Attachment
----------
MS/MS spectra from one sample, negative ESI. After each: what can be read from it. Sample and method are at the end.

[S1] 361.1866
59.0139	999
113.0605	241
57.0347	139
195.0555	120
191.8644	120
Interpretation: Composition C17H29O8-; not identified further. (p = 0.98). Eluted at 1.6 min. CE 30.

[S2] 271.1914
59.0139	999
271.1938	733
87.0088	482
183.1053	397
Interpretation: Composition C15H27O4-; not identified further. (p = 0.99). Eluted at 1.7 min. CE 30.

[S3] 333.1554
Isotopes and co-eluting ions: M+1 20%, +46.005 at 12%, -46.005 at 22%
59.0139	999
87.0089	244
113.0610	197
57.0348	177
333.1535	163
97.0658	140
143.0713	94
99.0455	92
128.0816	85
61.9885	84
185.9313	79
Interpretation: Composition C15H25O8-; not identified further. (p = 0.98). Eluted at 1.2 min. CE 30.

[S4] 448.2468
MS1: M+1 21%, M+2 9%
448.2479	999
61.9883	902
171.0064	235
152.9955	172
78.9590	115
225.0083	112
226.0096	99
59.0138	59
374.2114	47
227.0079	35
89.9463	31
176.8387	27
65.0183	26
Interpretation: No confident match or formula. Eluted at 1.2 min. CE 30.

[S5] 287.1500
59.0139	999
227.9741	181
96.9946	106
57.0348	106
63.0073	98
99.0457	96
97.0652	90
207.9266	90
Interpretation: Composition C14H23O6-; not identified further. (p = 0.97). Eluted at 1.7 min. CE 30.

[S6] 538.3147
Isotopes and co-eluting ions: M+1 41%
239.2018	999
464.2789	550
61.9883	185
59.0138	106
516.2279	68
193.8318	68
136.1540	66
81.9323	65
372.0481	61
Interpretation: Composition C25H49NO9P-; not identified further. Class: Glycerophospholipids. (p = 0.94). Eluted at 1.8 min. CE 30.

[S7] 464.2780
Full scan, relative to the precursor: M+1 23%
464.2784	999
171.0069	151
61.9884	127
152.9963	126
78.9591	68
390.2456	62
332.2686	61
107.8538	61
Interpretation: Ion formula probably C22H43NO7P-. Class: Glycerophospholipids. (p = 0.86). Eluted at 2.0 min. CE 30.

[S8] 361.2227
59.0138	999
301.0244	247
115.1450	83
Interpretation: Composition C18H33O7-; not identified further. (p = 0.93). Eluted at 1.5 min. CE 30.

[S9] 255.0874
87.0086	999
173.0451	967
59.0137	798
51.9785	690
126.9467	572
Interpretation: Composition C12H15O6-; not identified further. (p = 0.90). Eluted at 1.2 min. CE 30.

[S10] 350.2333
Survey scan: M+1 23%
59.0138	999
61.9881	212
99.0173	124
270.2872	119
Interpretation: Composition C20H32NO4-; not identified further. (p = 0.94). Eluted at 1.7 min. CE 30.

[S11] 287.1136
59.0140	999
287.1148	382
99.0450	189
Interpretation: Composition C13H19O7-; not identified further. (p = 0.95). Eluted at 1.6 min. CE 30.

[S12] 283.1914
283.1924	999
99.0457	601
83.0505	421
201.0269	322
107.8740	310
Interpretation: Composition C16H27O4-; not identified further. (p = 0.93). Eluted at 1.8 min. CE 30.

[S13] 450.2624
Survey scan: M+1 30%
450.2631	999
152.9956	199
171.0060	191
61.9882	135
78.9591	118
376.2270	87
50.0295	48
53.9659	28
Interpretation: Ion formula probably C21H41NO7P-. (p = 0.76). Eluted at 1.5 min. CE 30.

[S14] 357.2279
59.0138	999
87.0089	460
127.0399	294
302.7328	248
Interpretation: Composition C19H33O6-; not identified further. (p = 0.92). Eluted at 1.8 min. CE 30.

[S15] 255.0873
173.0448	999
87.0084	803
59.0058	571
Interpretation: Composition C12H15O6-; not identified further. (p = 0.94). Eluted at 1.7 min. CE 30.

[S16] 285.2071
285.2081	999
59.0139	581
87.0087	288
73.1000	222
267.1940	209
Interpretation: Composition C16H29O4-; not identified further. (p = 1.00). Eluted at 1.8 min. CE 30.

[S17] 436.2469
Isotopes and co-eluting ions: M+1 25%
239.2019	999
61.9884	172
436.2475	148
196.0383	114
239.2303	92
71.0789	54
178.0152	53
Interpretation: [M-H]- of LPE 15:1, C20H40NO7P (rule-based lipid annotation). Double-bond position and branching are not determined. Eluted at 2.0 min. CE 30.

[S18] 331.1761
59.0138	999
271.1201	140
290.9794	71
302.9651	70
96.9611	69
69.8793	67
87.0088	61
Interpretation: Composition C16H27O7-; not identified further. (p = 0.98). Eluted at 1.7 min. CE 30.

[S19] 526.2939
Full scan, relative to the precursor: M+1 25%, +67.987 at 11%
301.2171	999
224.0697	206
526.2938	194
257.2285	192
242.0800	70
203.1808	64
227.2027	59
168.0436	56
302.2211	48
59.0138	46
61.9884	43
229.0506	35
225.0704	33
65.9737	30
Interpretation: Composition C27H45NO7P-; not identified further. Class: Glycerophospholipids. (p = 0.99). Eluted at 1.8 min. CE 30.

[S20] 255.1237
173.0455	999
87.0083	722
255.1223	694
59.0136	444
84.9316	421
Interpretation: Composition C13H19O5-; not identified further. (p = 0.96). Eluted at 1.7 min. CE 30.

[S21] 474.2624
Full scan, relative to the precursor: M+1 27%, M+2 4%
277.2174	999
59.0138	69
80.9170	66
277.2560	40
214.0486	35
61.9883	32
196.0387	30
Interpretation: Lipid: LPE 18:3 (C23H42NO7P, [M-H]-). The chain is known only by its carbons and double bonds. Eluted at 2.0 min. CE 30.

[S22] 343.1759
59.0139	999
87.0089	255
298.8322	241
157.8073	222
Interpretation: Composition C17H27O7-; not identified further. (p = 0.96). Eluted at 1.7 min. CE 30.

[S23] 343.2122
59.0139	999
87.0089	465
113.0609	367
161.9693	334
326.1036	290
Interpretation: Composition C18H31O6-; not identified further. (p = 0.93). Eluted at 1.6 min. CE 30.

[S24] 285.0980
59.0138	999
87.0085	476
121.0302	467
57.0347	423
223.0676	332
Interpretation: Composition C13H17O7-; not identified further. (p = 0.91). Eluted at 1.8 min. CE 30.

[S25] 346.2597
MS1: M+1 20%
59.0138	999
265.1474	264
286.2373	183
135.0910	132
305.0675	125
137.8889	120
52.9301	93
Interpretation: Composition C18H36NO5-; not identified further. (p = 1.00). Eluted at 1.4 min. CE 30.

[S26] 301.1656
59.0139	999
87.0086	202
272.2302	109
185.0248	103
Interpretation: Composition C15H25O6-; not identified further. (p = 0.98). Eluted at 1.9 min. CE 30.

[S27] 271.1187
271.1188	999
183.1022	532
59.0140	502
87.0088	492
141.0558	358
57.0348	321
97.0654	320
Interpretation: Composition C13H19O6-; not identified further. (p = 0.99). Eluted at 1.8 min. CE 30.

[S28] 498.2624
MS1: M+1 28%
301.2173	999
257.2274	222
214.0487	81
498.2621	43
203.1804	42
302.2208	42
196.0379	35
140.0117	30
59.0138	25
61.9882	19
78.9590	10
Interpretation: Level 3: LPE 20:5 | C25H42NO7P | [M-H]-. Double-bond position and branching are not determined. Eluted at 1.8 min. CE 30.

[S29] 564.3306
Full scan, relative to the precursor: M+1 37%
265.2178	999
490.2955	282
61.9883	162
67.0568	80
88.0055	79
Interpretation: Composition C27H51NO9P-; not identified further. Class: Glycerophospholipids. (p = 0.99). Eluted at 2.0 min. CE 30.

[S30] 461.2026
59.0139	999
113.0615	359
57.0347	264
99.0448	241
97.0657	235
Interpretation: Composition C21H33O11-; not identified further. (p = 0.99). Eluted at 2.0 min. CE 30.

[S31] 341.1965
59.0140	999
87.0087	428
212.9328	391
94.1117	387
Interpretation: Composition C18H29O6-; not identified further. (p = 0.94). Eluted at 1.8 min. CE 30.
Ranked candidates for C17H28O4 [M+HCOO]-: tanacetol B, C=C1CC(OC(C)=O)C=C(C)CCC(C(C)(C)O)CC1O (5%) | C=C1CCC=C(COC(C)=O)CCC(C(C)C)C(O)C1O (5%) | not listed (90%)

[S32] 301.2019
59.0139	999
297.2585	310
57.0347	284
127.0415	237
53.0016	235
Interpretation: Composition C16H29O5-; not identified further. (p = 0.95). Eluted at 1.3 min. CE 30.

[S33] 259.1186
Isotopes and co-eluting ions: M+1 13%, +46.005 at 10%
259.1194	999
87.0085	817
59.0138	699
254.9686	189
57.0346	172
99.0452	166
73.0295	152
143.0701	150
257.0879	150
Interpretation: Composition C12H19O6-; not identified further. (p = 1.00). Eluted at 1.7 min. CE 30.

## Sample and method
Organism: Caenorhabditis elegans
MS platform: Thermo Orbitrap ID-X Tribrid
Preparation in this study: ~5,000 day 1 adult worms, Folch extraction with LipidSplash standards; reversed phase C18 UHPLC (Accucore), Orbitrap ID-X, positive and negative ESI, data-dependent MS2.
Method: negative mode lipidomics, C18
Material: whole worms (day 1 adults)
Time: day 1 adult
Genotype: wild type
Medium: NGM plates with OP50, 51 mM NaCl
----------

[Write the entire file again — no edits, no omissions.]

MS/MS spectra from one sample, negative ESI. After each: what can be read from it. Sample and method are at the end.

[S1] 361.1866
59.0139	999
113.0605	241
57.0347	139
195.0555	120
191.8644	120
Interpretation: Composition C17H29O8-; not identified further. (p = 0.98). Eluted at 1.6 min. CE 30.

[S2] 271.1914
59.0139	999
271.1938	733
87.0088	482
183.1053	397
Interpretation: Composition C15H27O4-; not identified further. (p = 0.99). Eluted at 1.7 min. CE 30.

[S3] 333.1554
Isotopes and co-eluting ions: M+1 20%, +46.005 at 12%, -46.005 at 22%
59.0139	999
87.0089	244
113.0610	197
57.0348	177
333.1535	163
97.0658	140
143.0713	94
99.0455	92
128.0816	85
61.9885	84
185.9313	79
Interpretation: Composition C15H25O8-; not identified further. (p = 0.98). Eluted at 1.2 min. CE 30.

[S4] 448.2468
MS1: M+1 21%, M+2 9%
448.2479	999
61.9883	902
171.0064	235
152.9955	172
78.9590	115
225.0083	112
226.0096	99
59.0138	59
374.2114	47
227.0079	35
89.9463	31
176.8387	27
65.0183	26
Interpretation: No confident match or formula. Eluted at 1.2 min. CE 30.

[S5] 287.1500
59.0139	999
227.9741	181
96.9946	106
57.0348	106
63.0073	98
99.0457	96
97.0652	90
207.9266	90
Interpretation: Composition C14H23O6-; not identified further. (p = 0.97). Eluted at 1.7 min. CE 30.

[S6] 538.3147
Isotopes and co-eluting ions: M+1 41%
239.2018	999
464.2789	550
61.9883	185
59.0138	106
516.2279	68
193.8318	68
136.1540	66
81.9323	65
372.0481	61
Interpretation: Composition C25H49NO9P-; not identified further. Class: Glycerophospholipids. (p = 0.94). Eluted at 1.8 min. CE 30.

[S7] 464.2780
Full scan, relative to the precursor: M+1 23%
464.2784	999
171.0069	151
61.9884	127
152.9963	126
78.9591	68
390.2456	62
332.2686	61
107.8538	61
Interpretation: Ion formula probably C22H43NO7P-. Class: Glycerophospholipids. (p = 0.86). Eluted at 2.0 min. CE 30.

[S8] 361.2227
59.0138	999
301.0244	247
115.1450	83
Interpretation: Composition C18H33O7-; not identified further. (p = 0.93). Eluted at 1.5 min. CE 30.

[S9] 255.0874
87.0086	999
173.0451	967
59.0137	798
51.9785	690
126.9467	572
Interpretation: Composition C12H15O6-; not identified further. (p = 0.90). Eluted at 1.2 min. CE 30.

[S10] 350.2333
Survey scan: M+1 23%
59.0138	999
61.9881	212
99.0173	124
270.2872	119
Interpretation: Composition C20H32NO4-; not identified further. (p = 0.94). Eluted at 1.7 min. CE 30.

[S11] 287.1136
59.0140	999
287.1148	382
99.0450	189
Interpretation: Composition C13H19O7-; not identified further. (p = 0.95). Eluted at 1.6 min. CE 30.

[S12] 283.1914
283.1924	999
99.0457	601
83.0505	421
201.0269	322
107.8740	310
Interpretation: Composition C16H27O4-; not identified further. (p = 0.93). Eluted at 1.8 min. CE 30.

[S13] 450.2624
Survey scan: M+1 30%
450.2631	999
152.9956	199
171.0060	191
61.9882	135
78.9591	118
376.2270	87
50.0295	48
53.9659	28
Interpretation: Ion formula probably C21H41NO7P-. (p = 0.76). Eluted at 1.5 min. CE 30.

[S14] 357.2279
59.0138	999
87.0089	460
127.0399	294
302.7328	248
Interpretation: Composition C19H33O6-; not identified further. (p = 0.92). Eluted at 1.8 min. CE 30.

[S15] 255.0873
173.0448	999
87.0084	803
59.0058	571
Interpretation: Composition C12H15O6-; not identified further. (p = 0.94). Eluted at 1.7 min. CE 30.

[S16] 285.2071
285.2081	999
59.0139	581
87.0087	288
73.1000	222
267.1940	209
Interpretation: Composition C16H29O4-; not identified further. (p = 1.00). Eluted at 1.8 min. CE 30.

[S17] 436.2469
Isotopes and co-eluting ions: M+1 25%
239.2019	999
61.9884	172
436.2475	148
196.0383	114
239.2303	92
71.0789	54
178.0152	53
Interpretation: [M-H]- of LPE 15:1, C20H40NO7P (rule-based lipid annotation). Double-bond position and branching are not determined. Eluted at 2.0 min. CE 30.

[S18] 331.1761
59.0138	999
271.1201	140
290.9794	71
302.9651	70
96.9611	69
69.8793	67
87.0088	61
Interpretation: Composition C16H27O7-; not identified further. (p = 0.98). Eluted at 1.7 min. CE 30.

[S19] 526.2939
Full scan, relative to the precursor: M+1 25%, +67.987 at 11%
301.2171	999
224.0697	206
526.2938	194
257.2285	192
242.0800	70
203.1808	64
227.2027	59
168.0436	56
302.2211	48
59.0138	46
61.9884	43
229.0506	35
225.0704	33
65.9737	30
Interpretation: Composition C27H45NO7P-; not identified further. Class: Glycerophospholipids. (p = 0.99). Eluted at 1.8 min. CE 30.

[S20] 255.1237
173.0455	999
87.0083	722
255.1223	694
59.0136	444
84.9316	421
Interpretation: Composition C13H19O5-; not identified further. (p = 0.96). Eluted at 1.7 min. CE 30.

[S21] 474.2624
Full scan, relative to the precursor: M+1 27%, M+2 4%
277.2174	999
59.0138	69
80.9170	66
277.2560	40
214.0486	35
61.9883	32
196.0387	30
Interpretation: Lipid: LPE 18:3 (C23H42NO7P, [M-H]-). The chain is known only by its carbons and double bonds. Eluted at 2.0 min. CE 30.

[S22] 343.1759
59.0139	999
87.0089	255
298.8322	241
157.8073	222
Interpretation: Composition C17H27O7-; not identified further. (p = 0.96). Eluted at 1.7 min. CE 30.

[S23] 343.2122
59.0139	999
87.0089	465
113.0609	367
161.9693	334
326.1036	290
Interpretation: Composition C18H31O6-; not identified further. (p = 0.93). Eluted at 1.6 min. CE 30.

[S24] 285.0980
59.0138	999
87.0085	476
121.0302	467
57.0347	423
223.0676	332
Interpretation: Composition C13H17O7-; not identified further. (p = 0.91). Eluted at 1.8 min. CE 30.

[S25] 346.2597
MS1: M+1 20%
59.0138	999
265.1474	264
286.2373	183
135.0910	132
305.0675	125
137.8889	120
52.9301	93
Interpretation: Composition C18H36NO5-; not identified further. (p = 1.00). Eluted at 1.4 min. CE 30.

[S26] 301.1656
59.0139	999
87.0086	202
272.2302	109
185.0248	103
Interpretation: Composition C15H25O6-; not identified further. (p = 0.98). Eluted at 1.9 min. CE 30.

[S27] 271.1187
271.1188	999
183.1022	532
59.0140	502
87.0088	492
141.0558	358
57.0348	321
97.0654	320
Interpretation: Composition C13H19O6-; not identified further. (p = 0.99). Eluted at 1.8 min. CE 30.

[S28] 498.2624
MS1: M+1 28%
301.2173	999
257.2274	222
214.0487	81
498.2621	43
203.1804	42
302.2208	42
196.0379	35
140.0117	30
59.0138	25
61.9882	19
78.9590	10
Interpretation: Level 3: LPE 20:5 | C25H42NO7P | [M-H]-. Double-bond position and branching are not determined. Eluted at 1.8 min. CE 30.

[S29] 564.3306
Full scan, relative to the precursor: M+1 37%
265.2178	999
490.2955	282
61.9883	162
67.0568	80
88.0055	79
Interpretation: Composition C27H51NO9P-; not identified further. Class: Glycerophospholipids. (p = 0.99). Eluted at 2.0 min. CE 30.

[S30] 461.2026
59.0139	999
113.0615	359
57.0347	264
99.0448	241
97.0657	235
Interpretation: Composition C21H33O11-; not identified further. (p = 0.99). Eluted at 2.0 min. CE 30.

[S31] 341.1965
59.0140	999
87.0087	428
212.9328	391
94.1117	387
Interpretation: Composition C18H29O6-; not identified further. (p = 0.94). Eluted at 1.8 min. CE 30.
Ranked candidates for C17H28O4 [M+HCOO]-: tanacetol B, C=C1CC(OC(C)=O)C=C(C)CCC(C(C)(C)O)CC1O (5%) | C=C1CCC=C(COC(C)=O)CCC(C(C)C)C(O)C1O (5%) | not listed (90%)

[S32] 301.2019
59.0139	999
297.2585	310
57.0347	284
127.0415	237
53.0016	235
Interpretation: Composition C16H29O5-; not identified further. (p = 0.95). Eluted at 1.3 min. CE 30.

[S33] 259.1186
Isotopes and co-eluting ions: M+1 13%, +46.005 at 10%
259.1194	999
87.0085	817
59.0138	699
254.9686	189
57.0346	172
99.0452	166
73.0295	152
143.0701	150
257.0879	150
Interpretation: Composition C12H19O6-; not identified further. (p = 1.00). Eluted at 1.7 min. CE 30.

## Sample and method
Organism: Caenorhabditis elegans
MS platform: Thermo Orbitrap ID-X Tribrid
Preparation in this study: ~5,000 day 1 adult worms, Folch extraction with LipidSplash standards; reversed phase C18 UHPLC (Accucore), Orbitrap ID-X, positive and negative ESI, data-dependent MS2.
Method: negative mode lipidomics, C18
Material: whole worms (day 1 adults)
Time: day 1 adult
Genotype: wild type
Medium: NGM plates with OP50, 51 mM NaCl